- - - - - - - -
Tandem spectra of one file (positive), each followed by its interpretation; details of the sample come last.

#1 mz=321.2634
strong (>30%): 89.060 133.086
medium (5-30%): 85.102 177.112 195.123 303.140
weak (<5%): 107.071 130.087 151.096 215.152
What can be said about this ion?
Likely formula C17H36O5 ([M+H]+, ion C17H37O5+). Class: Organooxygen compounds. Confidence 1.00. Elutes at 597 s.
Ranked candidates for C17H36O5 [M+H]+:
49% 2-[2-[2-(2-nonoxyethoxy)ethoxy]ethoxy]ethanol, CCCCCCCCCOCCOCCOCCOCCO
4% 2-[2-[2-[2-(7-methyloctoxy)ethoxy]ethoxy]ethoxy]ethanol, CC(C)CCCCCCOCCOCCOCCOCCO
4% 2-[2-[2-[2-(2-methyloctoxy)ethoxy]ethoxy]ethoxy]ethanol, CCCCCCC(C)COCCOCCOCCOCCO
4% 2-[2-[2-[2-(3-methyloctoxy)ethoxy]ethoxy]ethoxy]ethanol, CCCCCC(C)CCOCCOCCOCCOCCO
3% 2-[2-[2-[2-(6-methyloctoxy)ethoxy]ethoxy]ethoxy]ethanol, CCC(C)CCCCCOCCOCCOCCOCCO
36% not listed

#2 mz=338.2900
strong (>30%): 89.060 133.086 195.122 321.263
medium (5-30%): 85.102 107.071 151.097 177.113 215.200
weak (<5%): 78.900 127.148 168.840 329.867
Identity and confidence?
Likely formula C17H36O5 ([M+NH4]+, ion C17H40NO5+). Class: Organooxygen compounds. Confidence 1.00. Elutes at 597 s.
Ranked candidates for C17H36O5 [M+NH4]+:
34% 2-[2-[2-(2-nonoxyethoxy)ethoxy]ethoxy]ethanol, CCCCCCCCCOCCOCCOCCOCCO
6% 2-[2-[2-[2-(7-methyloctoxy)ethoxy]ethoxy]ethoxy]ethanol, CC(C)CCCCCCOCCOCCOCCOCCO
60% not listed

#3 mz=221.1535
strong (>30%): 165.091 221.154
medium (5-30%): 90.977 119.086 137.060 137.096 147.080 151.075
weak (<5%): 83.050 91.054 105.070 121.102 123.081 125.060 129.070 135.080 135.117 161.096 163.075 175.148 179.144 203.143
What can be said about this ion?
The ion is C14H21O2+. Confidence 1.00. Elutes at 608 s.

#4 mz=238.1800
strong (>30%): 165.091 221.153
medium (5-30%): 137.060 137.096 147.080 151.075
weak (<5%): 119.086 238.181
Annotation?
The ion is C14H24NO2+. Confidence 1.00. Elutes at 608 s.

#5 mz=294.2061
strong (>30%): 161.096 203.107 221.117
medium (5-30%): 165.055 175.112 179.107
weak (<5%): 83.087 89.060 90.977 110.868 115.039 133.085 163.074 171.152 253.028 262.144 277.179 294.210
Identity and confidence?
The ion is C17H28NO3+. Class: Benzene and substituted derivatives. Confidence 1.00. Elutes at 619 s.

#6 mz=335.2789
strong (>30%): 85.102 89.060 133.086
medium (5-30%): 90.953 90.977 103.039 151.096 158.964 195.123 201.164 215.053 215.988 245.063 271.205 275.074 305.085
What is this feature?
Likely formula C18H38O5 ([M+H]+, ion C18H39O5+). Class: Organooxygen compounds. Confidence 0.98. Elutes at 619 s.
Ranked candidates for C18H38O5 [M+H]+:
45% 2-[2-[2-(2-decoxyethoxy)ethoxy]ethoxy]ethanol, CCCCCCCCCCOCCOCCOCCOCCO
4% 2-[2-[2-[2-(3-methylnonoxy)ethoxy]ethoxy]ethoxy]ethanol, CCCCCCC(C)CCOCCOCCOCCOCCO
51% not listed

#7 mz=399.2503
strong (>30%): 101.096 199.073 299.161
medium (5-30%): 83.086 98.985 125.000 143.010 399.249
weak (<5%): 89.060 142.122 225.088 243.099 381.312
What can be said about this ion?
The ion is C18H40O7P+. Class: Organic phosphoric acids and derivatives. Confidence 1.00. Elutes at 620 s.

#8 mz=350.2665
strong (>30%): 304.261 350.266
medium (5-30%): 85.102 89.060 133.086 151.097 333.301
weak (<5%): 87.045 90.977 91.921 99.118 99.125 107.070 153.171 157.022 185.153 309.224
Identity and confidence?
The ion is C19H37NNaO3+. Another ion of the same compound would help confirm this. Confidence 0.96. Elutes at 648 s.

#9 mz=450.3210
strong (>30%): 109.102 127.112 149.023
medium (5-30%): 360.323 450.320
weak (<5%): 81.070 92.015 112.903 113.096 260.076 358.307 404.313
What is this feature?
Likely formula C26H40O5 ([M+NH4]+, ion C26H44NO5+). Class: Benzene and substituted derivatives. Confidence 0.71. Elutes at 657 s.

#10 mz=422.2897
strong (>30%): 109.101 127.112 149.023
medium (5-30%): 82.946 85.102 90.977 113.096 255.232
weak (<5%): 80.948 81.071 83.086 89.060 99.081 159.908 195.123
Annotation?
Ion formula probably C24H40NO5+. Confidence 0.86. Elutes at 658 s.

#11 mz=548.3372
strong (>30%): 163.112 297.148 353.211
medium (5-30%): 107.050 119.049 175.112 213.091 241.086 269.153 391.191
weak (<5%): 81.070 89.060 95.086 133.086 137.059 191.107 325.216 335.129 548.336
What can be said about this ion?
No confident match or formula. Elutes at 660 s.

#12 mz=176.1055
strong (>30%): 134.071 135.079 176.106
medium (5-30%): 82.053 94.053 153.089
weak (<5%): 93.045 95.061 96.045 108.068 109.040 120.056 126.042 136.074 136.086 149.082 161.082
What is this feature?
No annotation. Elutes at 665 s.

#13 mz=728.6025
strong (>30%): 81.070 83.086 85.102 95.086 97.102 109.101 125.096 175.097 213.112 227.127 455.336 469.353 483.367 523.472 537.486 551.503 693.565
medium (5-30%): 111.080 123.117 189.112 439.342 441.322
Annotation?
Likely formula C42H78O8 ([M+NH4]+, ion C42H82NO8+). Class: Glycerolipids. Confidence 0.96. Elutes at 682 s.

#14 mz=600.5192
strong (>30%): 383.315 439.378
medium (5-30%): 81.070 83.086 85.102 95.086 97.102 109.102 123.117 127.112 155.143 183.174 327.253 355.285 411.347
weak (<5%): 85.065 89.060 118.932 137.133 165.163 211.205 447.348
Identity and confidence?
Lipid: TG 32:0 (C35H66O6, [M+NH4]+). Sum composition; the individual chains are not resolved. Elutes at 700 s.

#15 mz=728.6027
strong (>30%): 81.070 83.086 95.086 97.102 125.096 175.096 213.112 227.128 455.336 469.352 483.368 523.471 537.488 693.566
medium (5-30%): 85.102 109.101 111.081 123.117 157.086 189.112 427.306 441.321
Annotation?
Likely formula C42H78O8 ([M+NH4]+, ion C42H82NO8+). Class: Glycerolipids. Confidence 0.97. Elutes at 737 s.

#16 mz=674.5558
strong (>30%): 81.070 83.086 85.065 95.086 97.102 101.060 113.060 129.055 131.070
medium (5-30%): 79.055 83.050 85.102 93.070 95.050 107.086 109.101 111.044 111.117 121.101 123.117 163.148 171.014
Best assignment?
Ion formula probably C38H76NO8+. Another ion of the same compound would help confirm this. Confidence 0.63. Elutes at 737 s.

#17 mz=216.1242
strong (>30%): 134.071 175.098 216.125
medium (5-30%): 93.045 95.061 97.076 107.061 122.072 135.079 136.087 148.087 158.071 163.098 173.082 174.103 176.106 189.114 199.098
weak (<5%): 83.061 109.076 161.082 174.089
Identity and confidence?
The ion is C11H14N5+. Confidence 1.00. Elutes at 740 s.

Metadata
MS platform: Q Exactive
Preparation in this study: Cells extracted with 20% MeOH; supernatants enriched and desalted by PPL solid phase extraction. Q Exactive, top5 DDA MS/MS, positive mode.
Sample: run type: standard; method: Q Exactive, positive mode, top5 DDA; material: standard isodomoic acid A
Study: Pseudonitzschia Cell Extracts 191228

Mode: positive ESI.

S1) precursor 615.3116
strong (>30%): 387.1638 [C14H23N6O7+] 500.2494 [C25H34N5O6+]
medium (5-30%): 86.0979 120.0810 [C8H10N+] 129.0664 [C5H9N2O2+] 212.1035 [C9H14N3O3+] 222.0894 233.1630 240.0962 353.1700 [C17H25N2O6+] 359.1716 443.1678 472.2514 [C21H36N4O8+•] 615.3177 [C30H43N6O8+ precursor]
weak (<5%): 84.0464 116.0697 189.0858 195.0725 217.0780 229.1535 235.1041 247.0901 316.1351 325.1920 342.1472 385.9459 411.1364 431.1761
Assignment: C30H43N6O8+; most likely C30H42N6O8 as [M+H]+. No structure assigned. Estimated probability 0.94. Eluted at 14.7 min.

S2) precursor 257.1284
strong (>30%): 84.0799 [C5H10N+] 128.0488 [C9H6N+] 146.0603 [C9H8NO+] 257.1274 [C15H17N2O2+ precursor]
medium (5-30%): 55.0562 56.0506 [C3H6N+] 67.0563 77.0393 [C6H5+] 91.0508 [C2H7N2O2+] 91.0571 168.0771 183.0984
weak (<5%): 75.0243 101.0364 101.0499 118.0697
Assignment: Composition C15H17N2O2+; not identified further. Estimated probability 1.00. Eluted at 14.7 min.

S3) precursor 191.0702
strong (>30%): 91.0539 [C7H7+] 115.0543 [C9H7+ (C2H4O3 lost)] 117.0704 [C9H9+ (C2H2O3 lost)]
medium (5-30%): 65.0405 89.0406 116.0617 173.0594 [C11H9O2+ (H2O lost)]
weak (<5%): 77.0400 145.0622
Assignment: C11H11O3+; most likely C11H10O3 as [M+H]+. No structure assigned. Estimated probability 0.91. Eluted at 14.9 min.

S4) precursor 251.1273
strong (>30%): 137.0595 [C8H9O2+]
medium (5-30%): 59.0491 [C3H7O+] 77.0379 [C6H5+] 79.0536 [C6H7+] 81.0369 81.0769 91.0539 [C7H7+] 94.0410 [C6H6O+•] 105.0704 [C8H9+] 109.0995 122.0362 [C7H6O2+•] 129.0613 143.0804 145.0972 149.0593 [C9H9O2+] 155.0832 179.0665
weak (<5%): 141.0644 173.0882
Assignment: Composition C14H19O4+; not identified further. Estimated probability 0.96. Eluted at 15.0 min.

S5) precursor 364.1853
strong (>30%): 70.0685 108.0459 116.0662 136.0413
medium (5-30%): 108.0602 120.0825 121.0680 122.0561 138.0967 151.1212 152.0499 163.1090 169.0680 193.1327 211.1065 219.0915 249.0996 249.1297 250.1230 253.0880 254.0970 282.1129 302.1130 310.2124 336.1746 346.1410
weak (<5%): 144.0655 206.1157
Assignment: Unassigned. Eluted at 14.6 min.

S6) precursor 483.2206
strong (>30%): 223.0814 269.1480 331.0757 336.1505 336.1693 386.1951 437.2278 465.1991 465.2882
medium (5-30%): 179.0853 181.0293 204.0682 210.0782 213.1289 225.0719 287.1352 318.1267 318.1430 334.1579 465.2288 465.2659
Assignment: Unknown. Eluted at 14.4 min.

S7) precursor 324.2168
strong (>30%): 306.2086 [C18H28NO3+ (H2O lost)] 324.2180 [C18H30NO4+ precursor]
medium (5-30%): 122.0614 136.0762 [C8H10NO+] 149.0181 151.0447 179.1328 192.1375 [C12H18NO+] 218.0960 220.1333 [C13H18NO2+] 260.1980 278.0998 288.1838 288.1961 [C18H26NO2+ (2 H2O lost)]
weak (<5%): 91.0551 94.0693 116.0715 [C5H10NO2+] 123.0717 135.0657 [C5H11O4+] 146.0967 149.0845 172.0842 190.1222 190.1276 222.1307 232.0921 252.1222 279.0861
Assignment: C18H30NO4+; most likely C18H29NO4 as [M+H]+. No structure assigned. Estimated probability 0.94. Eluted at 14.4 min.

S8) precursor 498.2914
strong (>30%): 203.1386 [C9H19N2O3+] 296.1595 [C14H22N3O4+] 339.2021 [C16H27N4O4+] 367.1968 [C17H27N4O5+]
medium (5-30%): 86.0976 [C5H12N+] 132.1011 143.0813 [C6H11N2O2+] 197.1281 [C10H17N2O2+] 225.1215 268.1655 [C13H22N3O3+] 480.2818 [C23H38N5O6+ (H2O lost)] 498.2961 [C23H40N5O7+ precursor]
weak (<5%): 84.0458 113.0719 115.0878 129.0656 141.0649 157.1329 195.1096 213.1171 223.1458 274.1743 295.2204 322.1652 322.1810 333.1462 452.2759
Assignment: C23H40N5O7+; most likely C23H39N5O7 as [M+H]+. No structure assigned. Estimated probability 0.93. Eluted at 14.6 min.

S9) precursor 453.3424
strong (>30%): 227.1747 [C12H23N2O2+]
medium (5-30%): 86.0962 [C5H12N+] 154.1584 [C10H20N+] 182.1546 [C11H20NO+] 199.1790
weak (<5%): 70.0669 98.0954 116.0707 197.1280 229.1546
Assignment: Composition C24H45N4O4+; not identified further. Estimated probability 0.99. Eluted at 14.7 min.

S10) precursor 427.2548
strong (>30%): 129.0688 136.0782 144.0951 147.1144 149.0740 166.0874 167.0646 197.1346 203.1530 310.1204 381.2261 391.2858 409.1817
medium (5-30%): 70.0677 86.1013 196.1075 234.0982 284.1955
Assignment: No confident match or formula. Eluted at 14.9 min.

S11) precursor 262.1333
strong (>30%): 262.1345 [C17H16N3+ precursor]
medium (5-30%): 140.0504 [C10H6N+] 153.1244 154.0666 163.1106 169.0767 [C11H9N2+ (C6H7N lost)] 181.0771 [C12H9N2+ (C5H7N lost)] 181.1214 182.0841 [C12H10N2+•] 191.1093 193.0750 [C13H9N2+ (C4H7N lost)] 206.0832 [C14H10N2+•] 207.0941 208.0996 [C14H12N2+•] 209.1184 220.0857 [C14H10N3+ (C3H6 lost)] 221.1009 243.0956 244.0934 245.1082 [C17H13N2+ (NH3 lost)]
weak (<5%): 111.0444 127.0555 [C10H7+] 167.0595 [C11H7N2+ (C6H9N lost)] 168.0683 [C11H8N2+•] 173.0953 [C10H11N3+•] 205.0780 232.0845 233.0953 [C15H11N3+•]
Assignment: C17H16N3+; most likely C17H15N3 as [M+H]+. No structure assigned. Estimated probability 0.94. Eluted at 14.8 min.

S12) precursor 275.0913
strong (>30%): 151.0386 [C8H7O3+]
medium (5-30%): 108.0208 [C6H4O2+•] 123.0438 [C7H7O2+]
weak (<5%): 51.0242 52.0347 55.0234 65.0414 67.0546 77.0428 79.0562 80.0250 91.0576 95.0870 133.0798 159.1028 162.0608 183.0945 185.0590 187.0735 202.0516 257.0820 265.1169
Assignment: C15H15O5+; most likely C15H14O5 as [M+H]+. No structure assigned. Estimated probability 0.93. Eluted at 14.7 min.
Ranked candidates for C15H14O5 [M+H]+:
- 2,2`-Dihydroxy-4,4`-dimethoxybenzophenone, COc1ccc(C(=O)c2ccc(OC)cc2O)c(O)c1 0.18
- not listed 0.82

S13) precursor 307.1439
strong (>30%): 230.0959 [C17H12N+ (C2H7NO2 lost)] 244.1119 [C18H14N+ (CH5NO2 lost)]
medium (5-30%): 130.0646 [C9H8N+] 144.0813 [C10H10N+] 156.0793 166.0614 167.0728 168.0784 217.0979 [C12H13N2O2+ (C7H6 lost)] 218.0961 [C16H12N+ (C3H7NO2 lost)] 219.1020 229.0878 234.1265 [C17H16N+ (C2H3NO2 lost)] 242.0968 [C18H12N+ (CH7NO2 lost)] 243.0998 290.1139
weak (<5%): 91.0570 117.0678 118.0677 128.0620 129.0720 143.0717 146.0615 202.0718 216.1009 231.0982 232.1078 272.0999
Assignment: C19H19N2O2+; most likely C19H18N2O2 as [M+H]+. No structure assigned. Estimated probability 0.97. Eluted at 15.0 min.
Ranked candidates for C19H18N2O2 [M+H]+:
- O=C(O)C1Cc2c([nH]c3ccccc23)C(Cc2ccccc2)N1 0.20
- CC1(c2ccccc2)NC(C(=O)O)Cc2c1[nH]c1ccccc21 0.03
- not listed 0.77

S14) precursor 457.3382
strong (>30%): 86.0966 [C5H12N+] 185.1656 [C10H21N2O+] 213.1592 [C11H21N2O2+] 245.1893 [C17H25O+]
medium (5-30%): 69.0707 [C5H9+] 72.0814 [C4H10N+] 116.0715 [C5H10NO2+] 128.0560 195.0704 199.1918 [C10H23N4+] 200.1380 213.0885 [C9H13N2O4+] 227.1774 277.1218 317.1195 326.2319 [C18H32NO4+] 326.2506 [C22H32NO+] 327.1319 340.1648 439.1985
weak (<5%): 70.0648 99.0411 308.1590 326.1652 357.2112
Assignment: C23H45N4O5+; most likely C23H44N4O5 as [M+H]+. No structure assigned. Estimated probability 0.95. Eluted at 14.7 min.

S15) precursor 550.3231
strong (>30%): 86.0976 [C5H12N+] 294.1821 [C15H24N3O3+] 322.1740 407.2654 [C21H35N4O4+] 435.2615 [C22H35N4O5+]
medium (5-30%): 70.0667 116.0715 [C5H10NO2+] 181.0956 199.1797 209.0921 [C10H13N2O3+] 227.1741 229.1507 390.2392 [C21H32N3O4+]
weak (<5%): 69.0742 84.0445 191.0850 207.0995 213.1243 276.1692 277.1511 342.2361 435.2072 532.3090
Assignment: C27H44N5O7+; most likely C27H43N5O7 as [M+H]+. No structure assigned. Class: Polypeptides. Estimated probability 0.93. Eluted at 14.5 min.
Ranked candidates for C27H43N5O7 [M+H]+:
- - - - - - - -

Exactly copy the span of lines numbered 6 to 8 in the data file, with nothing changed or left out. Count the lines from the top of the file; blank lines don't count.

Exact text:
What can be said about this ion?
Likely formula C17H36O5 ([M+H]+, ion C17H37O5+). Class: Organooxygen compounds. Confidence 1.00. Elutes at 597 s.
Ranked candidates for C17H36O5 [M+H]+: